DEAR HELAINE AND JOE: I am curious about the sale value for my Parkway Machine Corp. gum-ball machine. Any ideas?
DEAR C.M.: Who among us would imagine that chewing gum has ancient origins?
Many cultures around the word used various substances as chewing gum. In the recent past, a chewed wad of birch resin was discovered by archaeologists on the Swedish island of Orust. It was estimated to be 9,000 years old. We are sure there are librarians and schoolteachers familiar with the laborious process of digging out old pieces of gum from under desks and tables who do not find that hard to believe.
If you were a Greek from ancient times, you might have chewed mastiche, derived from the mastic tree. If you were Mayan, the preferential chew would be sap of the sapodilla tree (chicle). If you were American Indian, it would be the sap from spruce trees. In fact, it was this latter sap that formed the basis for the chewing gum industry in the United States.
It is said that the first commercially available chewing gum in the United States was made in 1848 by John Bacon Curtis and was called “State of Maine Pure Spruce Gum.” The first patent
on chewing gum, however, was issued on July 27, 1869. It went to Amos Tyler, but he never actually manufactured his product.
One last note before moving on to C.M.’s gum-ball machine: It was Mexican dictator Antonio Lopez de Santa Anna of Alamo fame (or infamy) who introduced chicle from the sapodilla tree to Thomas Adams, who tried to make rain boots and toys out of it before flavoring it in 1869 and taking the first step toward modern chewing gum.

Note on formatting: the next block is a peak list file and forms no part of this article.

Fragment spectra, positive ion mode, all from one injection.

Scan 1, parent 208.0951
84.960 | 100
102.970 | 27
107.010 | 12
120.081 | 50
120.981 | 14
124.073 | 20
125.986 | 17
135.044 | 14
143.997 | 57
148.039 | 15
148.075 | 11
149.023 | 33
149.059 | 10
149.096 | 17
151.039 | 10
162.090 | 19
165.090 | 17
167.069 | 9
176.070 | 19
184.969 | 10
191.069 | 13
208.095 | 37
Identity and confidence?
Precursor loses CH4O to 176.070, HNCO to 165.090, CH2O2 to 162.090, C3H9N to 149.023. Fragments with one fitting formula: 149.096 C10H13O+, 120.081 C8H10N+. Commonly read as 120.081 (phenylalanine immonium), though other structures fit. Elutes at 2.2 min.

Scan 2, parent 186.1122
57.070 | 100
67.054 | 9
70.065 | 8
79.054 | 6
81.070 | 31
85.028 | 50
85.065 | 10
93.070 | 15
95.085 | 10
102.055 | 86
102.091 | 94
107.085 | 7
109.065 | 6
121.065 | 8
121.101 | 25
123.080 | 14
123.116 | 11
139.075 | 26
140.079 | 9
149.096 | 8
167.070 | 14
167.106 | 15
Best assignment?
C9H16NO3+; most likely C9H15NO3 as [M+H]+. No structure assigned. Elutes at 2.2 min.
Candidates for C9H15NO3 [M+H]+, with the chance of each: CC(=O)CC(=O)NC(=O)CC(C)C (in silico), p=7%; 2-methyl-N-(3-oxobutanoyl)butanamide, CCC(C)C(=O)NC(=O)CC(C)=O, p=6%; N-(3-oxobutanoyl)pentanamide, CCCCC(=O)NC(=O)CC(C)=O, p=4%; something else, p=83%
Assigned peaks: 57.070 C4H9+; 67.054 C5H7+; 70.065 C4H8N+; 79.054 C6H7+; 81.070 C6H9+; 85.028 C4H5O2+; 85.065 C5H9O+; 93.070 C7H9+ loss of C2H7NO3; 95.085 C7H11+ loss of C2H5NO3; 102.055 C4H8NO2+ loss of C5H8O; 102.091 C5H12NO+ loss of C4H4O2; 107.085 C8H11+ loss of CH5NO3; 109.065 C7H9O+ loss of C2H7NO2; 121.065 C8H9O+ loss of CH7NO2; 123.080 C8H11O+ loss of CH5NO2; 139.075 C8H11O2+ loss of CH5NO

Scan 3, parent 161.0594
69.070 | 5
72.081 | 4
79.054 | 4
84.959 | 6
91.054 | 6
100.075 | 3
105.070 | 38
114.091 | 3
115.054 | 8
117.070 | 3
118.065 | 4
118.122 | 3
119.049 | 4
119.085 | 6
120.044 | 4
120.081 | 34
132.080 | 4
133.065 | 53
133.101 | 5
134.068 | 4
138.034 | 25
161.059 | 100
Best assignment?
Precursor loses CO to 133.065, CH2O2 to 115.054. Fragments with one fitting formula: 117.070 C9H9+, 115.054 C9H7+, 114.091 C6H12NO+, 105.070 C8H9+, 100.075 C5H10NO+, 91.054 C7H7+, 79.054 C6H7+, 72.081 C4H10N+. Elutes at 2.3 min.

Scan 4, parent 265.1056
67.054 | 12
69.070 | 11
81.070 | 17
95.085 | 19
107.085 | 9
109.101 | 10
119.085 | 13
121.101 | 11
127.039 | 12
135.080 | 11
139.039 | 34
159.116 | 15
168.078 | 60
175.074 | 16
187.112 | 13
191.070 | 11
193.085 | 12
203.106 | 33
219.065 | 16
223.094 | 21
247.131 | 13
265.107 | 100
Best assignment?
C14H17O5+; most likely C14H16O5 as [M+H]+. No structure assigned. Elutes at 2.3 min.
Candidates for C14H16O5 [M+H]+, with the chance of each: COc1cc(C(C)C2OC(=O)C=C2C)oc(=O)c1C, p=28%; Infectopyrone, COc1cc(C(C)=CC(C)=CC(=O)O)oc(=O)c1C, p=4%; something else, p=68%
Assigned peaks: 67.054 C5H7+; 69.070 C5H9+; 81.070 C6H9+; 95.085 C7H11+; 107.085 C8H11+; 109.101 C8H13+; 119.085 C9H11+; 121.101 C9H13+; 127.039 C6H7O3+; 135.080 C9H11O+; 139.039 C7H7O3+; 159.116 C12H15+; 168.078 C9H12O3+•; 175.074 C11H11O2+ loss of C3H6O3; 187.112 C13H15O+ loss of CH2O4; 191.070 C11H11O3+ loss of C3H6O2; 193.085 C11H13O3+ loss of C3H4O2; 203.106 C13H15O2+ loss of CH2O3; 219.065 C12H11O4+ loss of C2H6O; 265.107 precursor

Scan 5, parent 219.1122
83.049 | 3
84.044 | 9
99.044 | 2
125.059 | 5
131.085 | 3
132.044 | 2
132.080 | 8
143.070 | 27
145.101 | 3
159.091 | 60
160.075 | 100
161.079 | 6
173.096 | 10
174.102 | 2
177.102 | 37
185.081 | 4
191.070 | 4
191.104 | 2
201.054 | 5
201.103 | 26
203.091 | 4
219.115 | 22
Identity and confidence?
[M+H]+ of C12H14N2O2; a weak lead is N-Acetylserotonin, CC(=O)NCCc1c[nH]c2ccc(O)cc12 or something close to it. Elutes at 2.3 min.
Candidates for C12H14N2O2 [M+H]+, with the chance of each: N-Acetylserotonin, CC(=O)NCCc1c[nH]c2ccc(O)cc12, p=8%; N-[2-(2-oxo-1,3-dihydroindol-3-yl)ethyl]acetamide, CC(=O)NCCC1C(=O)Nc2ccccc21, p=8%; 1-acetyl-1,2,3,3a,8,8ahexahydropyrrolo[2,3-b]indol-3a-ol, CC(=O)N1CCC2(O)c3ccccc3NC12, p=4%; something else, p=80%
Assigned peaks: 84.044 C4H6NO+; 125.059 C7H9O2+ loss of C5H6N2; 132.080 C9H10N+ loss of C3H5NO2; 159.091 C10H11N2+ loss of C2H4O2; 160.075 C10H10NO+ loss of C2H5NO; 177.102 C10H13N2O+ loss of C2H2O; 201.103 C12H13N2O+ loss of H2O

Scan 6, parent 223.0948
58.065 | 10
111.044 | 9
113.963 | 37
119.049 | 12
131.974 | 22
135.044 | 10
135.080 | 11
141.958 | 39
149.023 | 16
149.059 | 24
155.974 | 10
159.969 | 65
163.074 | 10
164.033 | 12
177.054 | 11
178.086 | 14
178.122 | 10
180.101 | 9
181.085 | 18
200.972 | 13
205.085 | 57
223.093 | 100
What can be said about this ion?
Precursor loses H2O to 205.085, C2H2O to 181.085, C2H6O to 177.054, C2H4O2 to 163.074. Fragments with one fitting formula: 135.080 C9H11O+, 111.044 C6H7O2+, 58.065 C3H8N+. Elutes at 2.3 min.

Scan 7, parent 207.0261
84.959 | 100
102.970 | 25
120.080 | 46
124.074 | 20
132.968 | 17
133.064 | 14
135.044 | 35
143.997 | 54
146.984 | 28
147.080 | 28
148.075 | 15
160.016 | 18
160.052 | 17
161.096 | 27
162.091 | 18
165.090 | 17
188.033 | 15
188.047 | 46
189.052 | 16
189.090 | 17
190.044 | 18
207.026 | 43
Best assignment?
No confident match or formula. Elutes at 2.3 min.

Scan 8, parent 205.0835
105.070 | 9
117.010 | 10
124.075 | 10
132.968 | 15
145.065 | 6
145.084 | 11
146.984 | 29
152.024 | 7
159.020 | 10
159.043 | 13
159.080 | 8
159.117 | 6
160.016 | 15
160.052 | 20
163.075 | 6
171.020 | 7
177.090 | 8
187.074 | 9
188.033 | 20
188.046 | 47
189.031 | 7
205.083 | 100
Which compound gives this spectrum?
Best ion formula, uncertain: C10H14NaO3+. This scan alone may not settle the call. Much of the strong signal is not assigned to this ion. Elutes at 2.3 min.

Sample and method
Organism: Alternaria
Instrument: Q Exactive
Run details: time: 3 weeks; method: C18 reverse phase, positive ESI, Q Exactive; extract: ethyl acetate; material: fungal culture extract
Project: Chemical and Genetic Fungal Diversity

Over the years, there have been many ways to buy chewing gum. One of the most visible is the gum-ball vending machine, which could (and can) be found in parks, small stores, transportation hubs (Thomas Adams, for example, placed them on New York
subway platforms), restaurants, public buildings and a variety of other places.
The gum-ball machine was introduced in 1907. Early models from the 1920s and ’30s were made from cast iron and had glass globes. Later examples tend to have plastic tops and cast aluminum bases. These silent salesmen worked (and still work) 24 hours a day — except during Prohibition, when they were outlawed as gambling devices because in some machines of the day every 10th gum-ball was free.
The Parkway Machine Corp. was founded in 1938 by cab driver Irv Kovens. The company repaired vending machines at first but was selling them by 1941. The company is still in business but has moved to Cockeysville, Md.
We believe C.M.’s machine is late second or early third quarter of the 20th century and similar pieces sell in the range of $75 to $100.
This gum-ball machine appeals to some collectors.